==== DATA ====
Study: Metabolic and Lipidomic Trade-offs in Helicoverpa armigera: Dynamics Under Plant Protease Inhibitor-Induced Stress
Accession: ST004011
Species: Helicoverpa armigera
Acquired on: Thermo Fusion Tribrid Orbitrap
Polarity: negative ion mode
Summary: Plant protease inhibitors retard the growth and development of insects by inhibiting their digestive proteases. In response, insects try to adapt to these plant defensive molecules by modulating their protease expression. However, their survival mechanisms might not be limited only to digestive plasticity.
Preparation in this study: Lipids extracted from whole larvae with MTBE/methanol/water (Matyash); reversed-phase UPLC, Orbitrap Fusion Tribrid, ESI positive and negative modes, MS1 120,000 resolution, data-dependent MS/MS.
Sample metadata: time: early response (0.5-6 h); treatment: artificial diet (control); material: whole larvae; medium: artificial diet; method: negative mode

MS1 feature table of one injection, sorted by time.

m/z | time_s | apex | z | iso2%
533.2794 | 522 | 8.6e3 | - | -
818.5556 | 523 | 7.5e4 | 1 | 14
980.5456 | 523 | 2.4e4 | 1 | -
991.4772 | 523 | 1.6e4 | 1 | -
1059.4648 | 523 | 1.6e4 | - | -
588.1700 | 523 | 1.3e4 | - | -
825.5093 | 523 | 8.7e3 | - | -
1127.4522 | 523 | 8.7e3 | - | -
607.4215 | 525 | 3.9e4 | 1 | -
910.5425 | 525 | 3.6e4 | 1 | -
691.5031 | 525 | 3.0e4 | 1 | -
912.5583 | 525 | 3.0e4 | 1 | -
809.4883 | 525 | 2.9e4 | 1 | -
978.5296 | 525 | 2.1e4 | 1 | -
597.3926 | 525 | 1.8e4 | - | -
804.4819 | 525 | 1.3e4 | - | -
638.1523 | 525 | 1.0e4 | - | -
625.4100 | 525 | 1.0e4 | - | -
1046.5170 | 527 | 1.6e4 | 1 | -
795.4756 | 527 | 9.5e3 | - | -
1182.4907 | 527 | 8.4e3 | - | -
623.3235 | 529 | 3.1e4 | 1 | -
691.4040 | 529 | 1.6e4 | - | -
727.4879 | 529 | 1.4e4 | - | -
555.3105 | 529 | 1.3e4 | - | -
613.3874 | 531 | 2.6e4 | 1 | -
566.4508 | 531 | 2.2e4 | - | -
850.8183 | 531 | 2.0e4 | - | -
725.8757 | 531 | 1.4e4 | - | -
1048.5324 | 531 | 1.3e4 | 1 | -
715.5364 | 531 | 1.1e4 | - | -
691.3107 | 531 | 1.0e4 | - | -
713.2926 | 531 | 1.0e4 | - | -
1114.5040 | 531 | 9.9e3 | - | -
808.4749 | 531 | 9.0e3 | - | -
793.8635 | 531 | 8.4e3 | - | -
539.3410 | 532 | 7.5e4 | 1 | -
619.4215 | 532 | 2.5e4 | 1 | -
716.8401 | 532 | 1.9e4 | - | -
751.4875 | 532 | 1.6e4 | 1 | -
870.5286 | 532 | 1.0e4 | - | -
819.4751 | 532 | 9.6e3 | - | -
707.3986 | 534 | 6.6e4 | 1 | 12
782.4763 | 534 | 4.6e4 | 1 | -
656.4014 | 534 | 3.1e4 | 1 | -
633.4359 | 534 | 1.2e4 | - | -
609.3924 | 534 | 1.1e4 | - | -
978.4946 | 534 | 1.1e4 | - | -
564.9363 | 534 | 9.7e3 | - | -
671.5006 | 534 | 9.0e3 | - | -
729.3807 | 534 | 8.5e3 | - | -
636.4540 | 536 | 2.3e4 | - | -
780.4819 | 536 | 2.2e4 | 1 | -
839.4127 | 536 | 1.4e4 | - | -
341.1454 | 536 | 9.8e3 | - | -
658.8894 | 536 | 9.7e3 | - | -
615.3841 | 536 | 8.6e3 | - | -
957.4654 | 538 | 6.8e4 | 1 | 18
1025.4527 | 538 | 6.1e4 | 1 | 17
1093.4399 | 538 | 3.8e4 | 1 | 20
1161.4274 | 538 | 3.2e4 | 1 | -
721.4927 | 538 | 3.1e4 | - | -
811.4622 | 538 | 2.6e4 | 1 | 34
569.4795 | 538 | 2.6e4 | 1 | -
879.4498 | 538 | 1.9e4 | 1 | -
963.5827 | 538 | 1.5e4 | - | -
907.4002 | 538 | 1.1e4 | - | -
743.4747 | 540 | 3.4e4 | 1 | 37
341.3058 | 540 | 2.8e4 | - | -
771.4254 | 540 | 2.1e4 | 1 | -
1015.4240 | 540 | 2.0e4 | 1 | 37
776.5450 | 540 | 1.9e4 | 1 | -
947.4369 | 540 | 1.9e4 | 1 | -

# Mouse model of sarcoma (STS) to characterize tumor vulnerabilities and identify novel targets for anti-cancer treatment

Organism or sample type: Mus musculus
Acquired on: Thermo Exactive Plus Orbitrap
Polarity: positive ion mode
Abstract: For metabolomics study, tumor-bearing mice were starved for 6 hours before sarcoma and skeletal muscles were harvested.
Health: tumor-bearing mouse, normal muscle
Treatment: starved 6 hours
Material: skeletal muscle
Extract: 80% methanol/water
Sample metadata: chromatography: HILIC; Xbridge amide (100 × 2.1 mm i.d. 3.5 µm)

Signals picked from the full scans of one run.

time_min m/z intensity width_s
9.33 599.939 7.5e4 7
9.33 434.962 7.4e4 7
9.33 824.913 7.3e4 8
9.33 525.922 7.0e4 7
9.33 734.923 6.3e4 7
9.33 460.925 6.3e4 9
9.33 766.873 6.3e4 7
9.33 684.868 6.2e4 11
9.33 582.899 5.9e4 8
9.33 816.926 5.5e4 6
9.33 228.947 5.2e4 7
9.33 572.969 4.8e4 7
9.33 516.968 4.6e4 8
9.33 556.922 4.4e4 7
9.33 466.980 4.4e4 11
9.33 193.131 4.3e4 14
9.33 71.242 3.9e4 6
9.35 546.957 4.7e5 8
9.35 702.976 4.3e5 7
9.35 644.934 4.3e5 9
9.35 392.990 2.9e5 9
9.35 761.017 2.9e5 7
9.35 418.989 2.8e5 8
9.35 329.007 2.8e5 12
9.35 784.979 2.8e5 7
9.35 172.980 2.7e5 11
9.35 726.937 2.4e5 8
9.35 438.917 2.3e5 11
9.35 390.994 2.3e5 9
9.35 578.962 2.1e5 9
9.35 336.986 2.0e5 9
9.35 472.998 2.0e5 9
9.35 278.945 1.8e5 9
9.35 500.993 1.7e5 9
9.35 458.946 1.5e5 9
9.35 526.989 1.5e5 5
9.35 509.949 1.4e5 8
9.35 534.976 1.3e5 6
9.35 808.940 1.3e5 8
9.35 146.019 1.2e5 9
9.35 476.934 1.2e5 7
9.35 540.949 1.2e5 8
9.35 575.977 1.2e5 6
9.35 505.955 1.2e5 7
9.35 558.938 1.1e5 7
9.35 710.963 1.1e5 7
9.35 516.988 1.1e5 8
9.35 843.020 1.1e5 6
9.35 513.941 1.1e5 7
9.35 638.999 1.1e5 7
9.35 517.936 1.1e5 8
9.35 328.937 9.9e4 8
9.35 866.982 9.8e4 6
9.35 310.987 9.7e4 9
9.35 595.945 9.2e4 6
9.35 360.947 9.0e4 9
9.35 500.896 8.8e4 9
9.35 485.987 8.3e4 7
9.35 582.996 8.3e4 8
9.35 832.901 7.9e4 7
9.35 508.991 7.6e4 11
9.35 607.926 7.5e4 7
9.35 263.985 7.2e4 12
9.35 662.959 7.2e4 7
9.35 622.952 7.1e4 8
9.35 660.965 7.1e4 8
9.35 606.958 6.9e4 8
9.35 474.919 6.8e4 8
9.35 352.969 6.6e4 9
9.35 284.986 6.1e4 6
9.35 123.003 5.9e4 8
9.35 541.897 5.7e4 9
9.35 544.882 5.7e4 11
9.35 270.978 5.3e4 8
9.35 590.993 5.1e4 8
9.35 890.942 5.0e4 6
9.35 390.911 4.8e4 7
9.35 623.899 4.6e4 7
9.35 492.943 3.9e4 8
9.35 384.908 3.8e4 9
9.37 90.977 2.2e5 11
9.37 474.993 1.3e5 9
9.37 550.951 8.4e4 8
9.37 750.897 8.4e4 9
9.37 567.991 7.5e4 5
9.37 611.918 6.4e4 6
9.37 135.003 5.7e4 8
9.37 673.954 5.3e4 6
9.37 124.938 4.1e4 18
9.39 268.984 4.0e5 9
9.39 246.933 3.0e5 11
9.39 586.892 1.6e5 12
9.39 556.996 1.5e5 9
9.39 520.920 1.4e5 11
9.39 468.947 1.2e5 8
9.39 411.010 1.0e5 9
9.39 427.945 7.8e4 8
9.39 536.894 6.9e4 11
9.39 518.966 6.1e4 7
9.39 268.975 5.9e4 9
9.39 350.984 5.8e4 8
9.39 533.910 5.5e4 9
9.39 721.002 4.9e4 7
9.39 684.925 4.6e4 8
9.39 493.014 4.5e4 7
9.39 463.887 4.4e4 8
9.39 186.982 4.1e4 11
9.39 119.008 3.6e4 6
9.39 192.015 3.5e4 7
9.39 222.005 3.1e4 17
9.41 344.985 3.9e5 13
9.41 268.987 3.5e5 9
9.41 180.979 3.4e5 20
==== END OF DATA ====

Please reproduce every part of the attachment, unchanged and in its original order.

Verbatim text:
Study: Metabolic and Lipidomic Trade-offs in Helicoverpa armigera: Dynamics Under Plant Protease Inhibitor-Induced Stress
Accession: ST004011
Species: Helicoverpa armigera
Acquired on: Thermo Fusion Tribrid Orbitrap
Polarity: negative ion mode
Summary: Plant protease inhibitors retard the growth and development of insects by inhibiting their digestive proteases. In response, insects try to adapt to these plant defensive molecules by modulating their protease expression. However, their survival mechanisms might not be limited only to digestive plasticity.
Preparation in this study: Lipids extracted from whole larvae with MTBE/methanol/water (Matyash); reversed-phase UPLC, Orbitrap Fusion Tribrid, ESI positive and negative modes, MS1 120,000 resolution, data-dependent MS/MS.
Sample metadata: time: early response (0.5-6 h); treatment: artificial diet (control); material: whole larvae; medium: artificial diet; method: negative mode

MS1 feature table of one injection, sorted by time.

m/z | time_s | apex | z | iso2%
533.2794 | 522 | 8.6e3 | - | -
818.5556 | 523 | 7.5e4 | 1 | 14
980.5456 | 523 | 2.4e4 | 1 | -
991.4772 | 523 | 1.6e4 | 1 | -
1059.4648 | 523 | 1.6e4 | - | -
588.1700 | 523 | 1.3e4 | - | -
825.5093 | 523 | 8.7e3 | - | -
1127.4522 | 523 | 8.7e3 | - | -
607.4215 | 525 | 3.9e4 | 1 | -
910.5425 | 525 | 3.6e4 | 1 | -
691.5031 | 525 | 3.0e4 | 1 | -
912.5583 | 525 | 3.0e4 | 1 | -
809.4883 | 525 | 2.9e4 | 1 | -
978.5296 | 525 | 2.1e4 | 1 | -
597.3926 | 525 | 1.8e4 | - | -
804.4819 | 525 | 1.3e4 | - | -
638.1523 | 525 | 1.0e4 | - | -
625.4100 | 525 | 1.0e4 | - | -
1046.5170 | 527 | 1.6e4 | 1 | -
795.4756 | 527 | 9.5e3 | - | -
1182.4907 | 527 | 8.4e3 | - | -
623.3235 | 529 | 3.1e4 | 1 | -
691.4040 | 529 | 1.6e4 | - | -
727.4879 | 529 | 1.4e4 | - | -
555.3105 | 529 | 1.3e4 | - | -
613.3874 | 531 | 2.6e4 | 1 | -
566.4508 | 531 | 2.2e4 | - | -
850.8183 | 531 | 2.0e4 | - | -
725.8757 | 531 | 1.4e4 | - | -
1048.5324 | 531 | 1.3e4 | 1 | -
715.5364 | 531 | 1.1e4 | - | -
691.3107 | 531 | 1.0e4 | - | -
713.2926 | 531 | 1.0e4 | - | -
1114.5040 | 531 | 9.9e3 | - | -
808.4749 | 531 | 9.0e3 | - | -
793.8635 | 531 | 8.4e3 | - | -
539.3410 | 532 | 7.5e4 | 1 | -
619.4215 | 532 | 2.5e4 | 1 | -
716.8401 | 532 | 1.9e4 | - | -
751.4875 | 532 | 1.6e4 | 1 | -
870.5286 | 532 | 1.0e4 | - | -
819.4751 | 532 | 9.6e3 | - | -
707.3986 | 534 | 6.6e4 | 1 | 12
782.4763 | 534 | 4.6e4 | 1 | -
656.4014 | 534 | 3.1e4 | 1 | -
633.4359 | 534 | 1.2e4 | - | -
609.3924 | 534 | 1.1e4 | - | -
978.4946 | 534 | 1.1e4 | - | -
564.9363 | 534 | 9.7e3 | - | -
671.5006 | 534 | 9.0e3 | - | -
729.3807 | 534 | 8.5e3 | - | -
636.4540 | 536 | 2.3e4 | - | -
780.4819 | 536 | 2.2e4 | 1 | -
839.4127 | 536 | 1.4e4 | - | -
341.1454 | 536 | 9.8e3 | - | -
658.8894 | 536 | 9.7e3 | - | -
615.3841 | 536 | 8.6e3 | - | -
957.4654 | 538 | 6.8e4 | 1 | 18
1025.4527 | 538 | 6.1e4 | 1 | 17
1093.4399 | 538 | 3.8e4 | 1 | 20
1161.4274 | 538 | 3.2e4 | 1 | -
721.4927 | 538 | 3.1e4 | - | -
811.4622 | 538 | 2.6e4 | 1 | 34
569.4795 | 538 | 2.6e4 | 1 | -
879.4498 | 538 | 1.9e4 | 1 | -
963.5827 | 538 | 1.5e4 | - | -
907.4002 | 538 | 1.1e4 | - | -
743.4747 | 540 | 3.4e4 | 1 | 37
341.3058 | 540 | 2.8e4 | - | -
771.4254 | 540 | 2.1e4 | 1 | -
1015.4240 | 540 | 2.0e4 | 1 | 37
776.5450 | 540 | 1.9e4 | 1 | -
947.4369 | 540 | 1.9e4 | 1 | -

# Mouse model of sarcoma (STS) to characterize tumor vulnerabilities and identify novel targets for anti-cancer treatment

Organism or sample type: Mus musculus
Acquired on: Thermo Exactive Plus Orbitrap
Polarity: positive ion mode
Abstract: For metabolomics study, tumor-bearing mice were starved for 6 hours before sarcoma and skeletal muscles were harvested.
Health: tumor-bearing mouse, normal muscle
Treatment: starved 6 hours
Material: skeletal muscle
Extract: 80% methanol/water
Sample metadata: chromatography: HILIC; Xbridge amide (100 × 2.1 mm i.d. 3.5 µm)

Signals picked from the full scans of one run.

time_min m/z intensity width_s
9.33 599.939 7.5e4 7
9.33 434.962 7.4e4 7
9.33 824.913 7.3e4 8
9.33 525.922 7.0e4 7
9.33 734.923 6.3e4 7
9.33 460.925 6.3e4 9
9.33 766.873 6.3e4 7
9.33 684.868 6.2e4 11
9.33 582.899 5.9e4 8
9.33 816.926 5.5e4 6
9.33 228.947 5.2e4 7
9.33 572.969 4.8e4 7
9.33 516.968 4.6e4 8
9.33 556.922 4.4e4 7
9.33 466.980 4.4e4 11
9.33 193.131 4.3e4 14
9.33 71.242 3.9e4 6
9.35 546.957 4.7e5 8
9.35 702.976 4.3e5 7
9.35 644.934 4.3e5 9
9.35 392.990 2.9e5 9
9.35 761.017 2.9e5 7
9.35 418.989 2.8e5 8
9.35 329.007 2.8e5 12
9.35 784.979 2.8e5 7
9.35 172.980 2.7e5 11
9.35 726.937 2.4e5 8
9.35 438.917 2.3e5 11
9.35 390.994 2.3e5 9
9.35 578.962 2.1e5 9
9.35 336.986 2.0e5 9
9.35 472.998 2.0e5 9
9.35 278.945 1.8e5 9
9.35 500.993 1.7e5 9
9.35 458.946 1.5e5 9
9.35 526.989 1.5e5 5
9.35 509.949 1.4e5 8
9.35 534.976 1.3e5 6
9.35 808.940 1.3e5 8
9.35 146.019 1.2e5 9
9.35 476.934 1.2e5 7
9.35 540.949 1.2e5 8
9.35 575.977 1.2e5 6
9.35 505.955 1.2e5 7
9.35 558.938 1.1e5 7
9.35 710.963 1.1e5 7
9.35 516.988 1.1e5 8
9.35 843.020 1.1e5 6
9.35 513.941 1.1e5 7
9.35 638.999 1.1e5 7
9.35 517.936 1.1e5 8
9.35 328.937 9.9e4 8
9.35 866.982 9.8e4 6
9.35 310.987 9.7e4 9
9.35 595.945 9.2e4 6
9.35 360.947 9.0e4 9
9.35 500.896 8.8e4 9
9.35 485.987 8.3e4 7
9.35 582.996 8.3e4 8
9.35 832.901 7.9e4 7
9.35 508.991 7.6e4 11
9.35 607.926 7.5e4 7
9.35 263.985 7.2e4 12
9.35 662.959 7.2e4 7
9.35 622.952 7.1e4 8
9.35 660.965 7.1e4 8
9.35 606.958 6.9e4 8
9.35 474.919 6.8e4 8
9.35 352.969 6.6e4 9
9.35 284.986 6.1e4 6
9.35 123.003 5.9e4 8
9.35 541.897 5.7e4 9
9.35 544.882 5.7e4 11
9.35 270.978 5.3e4 8
9.35 590.993 5.1e4 8
9.35 890.942 5.0e4 6
9.35 390.911 4.8e4 7
9.35 623.899 4.6e4 7
9.35 492.943 3.9e4 8
9.35 384.908 3.8e4 9
9.37 90.977 2.2e5 11
9.37 474.993 1.3e5 9
9.37 550.951 8.4e4 8
9.37 750.897 8.4e4 9
9.37 567.991 7.5e4 5
9.37 611.918 6.4e4 6
9.37 135.003 5.7e4 8
9.37 673.954 5.3e4 6
9.37 124.938 4.1e4 18
9.39 268.984 4.0e5 9
9.39 246.933 3.0e5 11
9.39 586.892 1.6e5 12
9.39 556.996 1.5e5 9
9.39 520.920 1.4e5 11
9.39 468.947 1.2e5 8
9.39 411.010 1.0e5 9
9.39 427.945 7.8e4 8
9.39 536.894 6.9e4 11
9.39 518.966 6.1e4 7
9.39 268.975 5.9e4 9
9.39 350.984 5.8e4 8
9.39 533.910 5.5e4 9
9.39 721.002 4.9e4 7
9.39 684.925 4.6e4 8
9.39 493.014 4.5e4 7
9.39 463.887 4.4e4 8
9.39 186.982 4.1e4 11
9.39 119.008 3.6e4 6
9.39 192.015 3.5e4 7
9.39 222.005 3.1e4 17
9.41 344.985 3.9e5 13
9.41 268.987 3.5e5 9
9.41 180.979 3.4e5 20